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Open AccessArticle

Contemporary Dietary Intake: Too Much Sodium, Not Enough Potassium, yet Sufficient Iodine: The SALMEX Cohort Results

Nephrology and Mineral Metabolism Department, Instituto Nacional de Ciencias Médicas y Nutrición Salvador Zubirán, Mexico City 14080, Mexico
Nutrition Division, Bureau for Global Health, US Agency for International Development, Washington, DC 20004-4810, USA
Author to whom correspondence should be addressed.
Nutrients 2018, 10(7), 816;
Received: 29 May 2018 / Revised: 15 June 2018 / Accepted: 22 June 2018 / Published: 25 June 2018
(This article belongs to the Special Issue Nutrition, Nutraceutical Supplements and Hypertension)
Initiatives to reduce sodium intake are encouraged globally, yet there is concern about compromised iodine intake supplied through salt. The aim of the present study was to determine baseline sodium, potassium, and iodine intake in a sample of workers from our Institution in Mexico City (SALMEX Cohort). Methods. From a cohort of 1009 workers, appropriate 24-h urine and three-day dietary recall was collected in a sample of 727 adult subjects for assessment of urinary sodium, potassium, and iodine concentrations. Median urinary iodine excretion (UIE) was compared across categories of sodium intake of <2, 2–3.6, and ≥3.6 g/day. Results. Average sodium intake was 3.49 ± 1.38 g/day; higher in men than women (4.14 vs. 3.11 g/day, p ≤0.001). Only 10.6% of the population had sodium intake within the recommended range (<2 g/day); 45.4% had high (2–3.6 g/day) and 44% had excessive intake (>3.6 g/day). Average urinary Na/K ratio was 3.15 ± 1.22 (ideal < 1), higher in men (3.42 vs. 3.0, p ≤ 0.001). The multivariate analysis showed that sodium intake was associated with age (p = 0.03), male sex (p < 0.001), caloric intake (p = 0.002), UKE (p < 0.001) and BMI (p < 0.001). Median iodine intake was 286.7 µg/day (IQR 215–370 µg/day). Less than 2% of subjects had iodine intake lower than recommended for adults (95 µg/day); 1.3% of subjects in the recommended range of salt intake had low iodine intake. There is a direct relationship between iodine and sodium urinary excretion (r = 0.57, p < 0.0001). Conclusions. In the studied population, there was an excessive sodium intake and an imbalance between sodium and potassium intake. Only 10.6% of the population had sodium intake within the recommended values, but iodine intake in this group appears to be adequate. View Full-Text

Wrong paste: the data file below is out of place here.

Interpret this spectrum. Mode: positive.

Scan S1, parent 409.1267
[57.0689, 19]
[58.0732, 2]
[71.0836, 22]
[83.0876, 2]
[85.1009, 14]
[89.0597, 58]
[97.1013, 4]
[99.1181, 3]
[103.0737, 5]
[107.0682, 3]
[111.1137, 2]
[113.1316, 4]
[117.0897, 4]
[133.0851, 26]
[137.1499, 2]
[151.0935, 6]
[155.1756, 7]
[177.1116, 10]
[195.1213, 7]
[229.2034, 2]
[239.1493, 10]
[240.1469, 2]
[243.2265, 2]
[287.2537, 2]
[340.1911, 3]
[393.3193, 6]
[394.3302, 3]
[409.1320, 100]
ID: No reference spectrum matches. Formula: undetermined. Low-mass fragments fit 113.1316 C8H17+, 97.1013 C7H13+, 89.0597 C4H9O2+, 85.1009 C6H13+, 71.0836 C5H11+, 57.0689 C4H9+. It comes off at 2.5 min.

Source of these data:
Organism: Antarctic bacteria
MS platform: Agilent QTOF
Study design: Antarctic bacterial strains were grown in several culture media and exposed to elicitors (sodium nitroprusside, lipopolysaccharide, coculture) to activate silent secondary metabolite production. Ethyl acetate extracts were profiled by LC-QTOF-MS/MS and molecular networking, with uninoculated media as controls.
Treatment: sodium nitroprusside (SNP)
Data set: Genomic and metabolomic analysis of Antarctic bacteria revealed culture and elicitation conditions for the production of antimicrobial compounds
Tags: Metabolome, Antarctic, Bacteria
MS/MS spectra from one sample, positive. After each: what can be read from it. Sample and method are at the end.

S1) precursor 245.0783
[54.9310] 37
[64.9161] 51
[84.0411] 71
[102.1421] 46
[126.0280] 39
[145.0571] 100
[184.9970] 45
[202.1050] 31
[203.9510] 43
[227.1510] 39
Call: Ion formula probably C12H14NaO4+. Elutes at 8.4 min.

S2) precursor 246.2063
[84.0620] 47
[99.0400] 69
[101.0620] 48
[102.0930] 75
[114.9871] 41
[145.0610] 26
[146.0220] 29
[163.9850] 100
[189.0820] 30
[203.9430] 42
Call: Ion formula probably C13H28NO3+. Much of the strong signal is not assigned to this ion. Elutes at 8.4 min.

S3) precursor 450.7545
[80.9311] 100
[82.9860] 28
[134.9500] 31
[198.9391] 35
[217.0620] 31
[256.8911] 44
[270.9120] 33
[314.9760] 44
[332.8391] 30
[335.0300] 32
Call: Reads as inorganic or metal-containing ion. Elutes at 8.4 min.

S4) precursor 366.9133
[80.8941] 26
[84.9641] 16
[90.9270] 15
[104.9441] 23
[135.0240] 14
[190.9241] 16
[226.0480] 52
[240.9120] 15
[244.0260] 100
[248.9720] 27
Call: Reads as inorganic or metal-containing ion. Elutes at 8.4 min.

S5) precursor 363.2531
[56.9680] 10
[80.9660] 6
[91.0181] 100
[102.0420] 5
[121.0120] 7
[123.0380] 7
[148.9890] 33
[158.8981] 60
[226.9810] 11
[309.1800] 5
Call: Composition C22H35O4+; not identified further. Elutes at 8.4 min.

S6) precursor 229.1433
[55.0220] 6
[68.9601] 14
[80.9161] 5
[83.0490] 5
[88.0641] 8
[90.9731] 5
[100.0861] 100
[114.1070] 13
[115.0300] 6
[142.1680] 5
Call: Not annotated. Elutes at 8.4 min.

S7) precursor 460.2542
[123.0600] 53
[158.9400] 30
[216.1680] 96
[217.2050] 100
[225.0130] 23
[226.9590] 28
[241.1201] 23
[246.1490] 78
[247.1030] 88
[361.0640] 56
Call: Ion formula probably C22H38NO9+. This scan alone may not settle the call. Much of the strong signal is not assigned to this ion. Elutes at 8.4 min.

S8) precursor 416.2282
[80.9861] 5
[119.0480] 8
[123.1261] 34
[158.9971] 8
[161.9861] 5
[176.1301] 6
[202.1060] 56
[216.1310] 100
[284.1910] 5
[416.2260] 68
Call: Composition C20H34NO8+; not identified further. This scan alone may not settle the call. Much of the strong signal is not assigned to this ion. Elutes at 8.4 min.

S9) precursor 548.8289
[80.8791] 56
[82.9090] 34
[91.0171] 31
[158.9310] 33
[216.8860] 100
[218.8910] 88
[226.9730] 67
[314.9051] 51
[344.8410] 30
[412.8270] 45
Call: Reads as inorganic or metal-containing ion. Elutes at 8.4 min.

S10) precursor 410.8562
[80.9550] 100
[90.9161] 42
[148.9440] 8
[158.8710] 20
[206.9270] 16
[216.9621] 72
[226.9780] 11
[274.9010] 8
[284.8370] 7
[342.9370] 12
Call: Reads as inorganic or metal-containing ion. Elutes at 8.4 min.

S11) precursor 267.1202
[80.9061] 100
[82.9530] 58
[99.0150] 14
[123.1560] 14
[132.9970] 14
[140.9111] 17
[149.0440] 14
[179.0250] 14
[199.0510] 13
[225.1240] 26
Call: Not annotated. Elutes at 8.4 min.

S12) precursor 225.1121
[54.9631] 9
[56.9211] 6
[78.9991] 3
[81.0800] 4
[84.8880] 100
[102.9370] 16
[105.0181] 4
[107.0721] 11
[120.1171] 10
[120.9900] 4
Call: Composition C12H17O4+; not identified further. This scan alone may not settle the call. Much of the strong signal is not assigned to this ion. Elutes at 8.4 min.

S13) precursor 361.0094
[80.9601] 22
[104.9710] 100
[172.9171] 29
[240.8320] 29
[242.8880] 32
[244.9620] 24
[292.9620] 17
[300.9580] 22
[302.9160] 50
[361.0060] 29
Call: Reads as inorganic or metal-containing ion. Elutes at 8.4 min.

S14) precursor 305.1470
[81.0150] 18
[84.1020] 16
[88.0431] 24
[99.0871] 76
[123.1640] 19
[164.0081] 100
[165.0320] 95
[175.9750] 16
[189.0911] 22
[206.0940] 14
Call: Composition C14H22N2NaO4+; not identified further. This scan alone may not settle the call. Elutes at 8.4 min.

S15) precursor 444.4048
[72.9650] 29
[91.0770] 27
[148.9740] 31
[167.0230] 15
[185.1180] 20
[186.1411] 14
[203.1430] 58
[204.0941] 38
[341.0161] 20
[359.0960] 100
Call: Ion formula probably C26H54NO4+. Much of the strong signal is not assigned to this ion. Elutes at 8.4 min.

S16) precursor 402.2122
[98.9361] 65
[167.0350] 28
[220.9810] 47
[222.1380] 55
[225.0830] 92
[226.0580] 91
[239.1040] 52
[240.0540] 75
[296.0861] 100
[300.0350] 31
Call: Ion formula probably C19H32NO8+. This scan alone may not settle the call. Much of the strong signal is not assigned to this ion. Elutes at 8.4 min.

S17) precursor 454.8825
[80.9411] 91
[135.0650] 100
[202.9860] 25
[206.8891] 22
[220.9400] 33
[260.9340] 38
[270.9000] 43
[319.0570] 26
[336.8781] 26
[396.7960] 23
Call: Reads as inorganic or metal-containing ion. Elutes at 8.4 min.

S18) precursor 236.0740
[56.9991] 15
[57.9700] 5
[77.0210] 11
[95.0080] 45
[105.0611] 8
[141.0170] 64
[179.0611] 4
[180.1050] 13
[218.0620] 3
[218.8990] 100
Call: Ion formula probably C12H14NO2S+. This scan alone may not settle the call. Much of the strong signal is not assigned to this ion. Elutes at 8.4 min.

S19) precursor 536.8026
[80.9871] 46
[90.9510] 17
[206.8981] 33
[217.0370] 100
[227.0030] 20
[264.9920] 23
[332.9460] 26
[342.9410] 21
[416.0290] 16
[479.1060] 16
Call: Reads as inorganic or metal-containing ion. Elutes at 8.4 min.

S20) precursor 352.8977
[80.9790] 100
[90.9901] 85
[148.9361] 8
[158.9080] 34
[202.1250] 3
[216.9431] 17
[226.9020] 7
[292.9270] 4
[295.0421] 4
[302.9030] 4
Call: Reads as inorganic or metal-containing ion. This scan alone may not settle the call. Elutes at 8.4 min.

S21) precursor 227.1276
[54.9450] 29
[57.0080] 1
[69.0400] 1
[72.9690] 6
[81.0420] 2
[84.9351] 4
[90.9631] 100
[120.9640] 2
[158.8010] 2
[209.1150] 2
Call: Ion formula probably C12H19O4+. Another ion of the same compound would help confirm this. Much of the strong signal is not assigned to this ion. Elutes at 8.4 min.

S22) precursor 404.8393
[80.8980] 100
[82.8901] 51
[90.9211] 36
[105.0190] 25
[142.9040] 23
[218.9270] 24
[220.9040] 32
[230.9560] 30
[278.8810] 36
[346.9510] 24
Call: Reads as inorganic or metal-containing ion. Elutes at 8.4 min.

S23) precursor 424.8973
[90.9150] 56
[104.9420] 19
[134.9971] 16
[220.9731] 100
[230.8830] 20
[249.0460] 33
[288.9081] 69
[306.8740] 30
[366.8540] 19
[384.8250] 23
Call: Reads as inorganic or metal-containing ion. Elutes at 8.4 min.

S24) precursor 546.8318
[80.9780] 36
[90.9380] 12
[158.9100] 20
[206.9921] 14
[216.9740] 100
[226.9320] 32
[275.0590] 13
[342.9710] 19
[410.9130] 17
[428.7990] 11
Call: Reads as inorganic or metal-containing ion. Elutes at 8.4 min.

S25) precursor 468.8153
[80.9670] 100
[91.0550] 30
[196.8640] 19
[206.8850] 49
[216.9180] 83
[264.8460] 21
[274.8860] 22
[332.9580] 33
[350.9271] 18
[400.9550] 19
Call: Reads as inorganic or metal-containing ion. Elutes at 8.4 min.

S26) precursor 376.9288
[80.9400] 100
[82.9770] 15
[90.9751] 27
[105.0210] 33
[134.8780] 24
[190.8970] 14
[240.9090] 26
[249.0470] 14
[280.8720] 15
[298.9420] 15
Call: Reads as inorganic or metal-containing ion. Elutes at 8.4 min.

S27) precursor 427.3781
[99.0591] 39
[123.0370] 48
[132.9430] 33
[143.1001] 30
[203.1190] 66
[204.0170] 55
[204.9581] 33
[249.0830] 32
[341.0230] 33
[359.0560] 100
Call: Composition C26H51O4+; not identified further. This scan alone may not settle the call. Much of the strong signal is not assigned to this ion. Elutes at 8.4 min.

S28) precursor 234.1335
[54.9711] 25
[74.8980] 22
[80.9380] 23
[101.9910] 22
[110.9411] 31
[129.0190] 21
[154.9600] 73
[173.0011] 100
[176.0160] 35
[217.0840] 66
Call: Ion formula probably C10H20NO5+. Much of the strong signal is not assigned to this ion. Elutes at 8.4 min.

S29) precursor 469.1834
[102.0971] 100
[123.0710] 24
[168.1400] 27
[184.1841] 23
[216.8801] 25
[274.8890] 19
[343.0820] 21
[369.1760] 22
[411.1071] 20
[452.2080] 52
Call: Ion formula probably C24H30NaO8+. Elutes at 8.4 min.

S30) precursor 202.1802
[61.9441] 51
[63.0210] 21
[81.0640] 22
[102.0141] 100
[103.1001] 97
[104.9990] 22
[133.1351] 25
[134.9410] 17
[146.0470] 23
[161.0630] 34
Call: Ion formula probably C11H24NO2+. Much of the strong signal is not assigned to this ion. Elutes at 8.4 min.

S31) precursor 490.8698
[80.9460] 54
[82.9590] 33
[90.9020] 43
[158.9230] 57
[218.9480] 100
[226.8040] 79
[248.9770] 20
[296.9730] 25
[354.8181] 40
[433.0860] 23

Keywords: salt intake; sodium-potassium ratio; iodine intake salt intake; sodium-potassium ratio; iodine intake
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Vega-Vega, O.; Fonseca-Correa, J.I.; Mendoza-De la Garza, A.; Rincón-Pedrero, R.; Espinosa-Cuevas, A.; Baeza-Arias, Y.; Dary, O.; Herrero-Bervera, B.; Nieves-Anaya, I.; Correa-Rotter, R. Contemporary Dietary Intake: Too Much Sodium, Not Enough Potassium, yet Sufficient Iodine: The SALMEX Cohort Results. Nutrients 2018, 10, 816.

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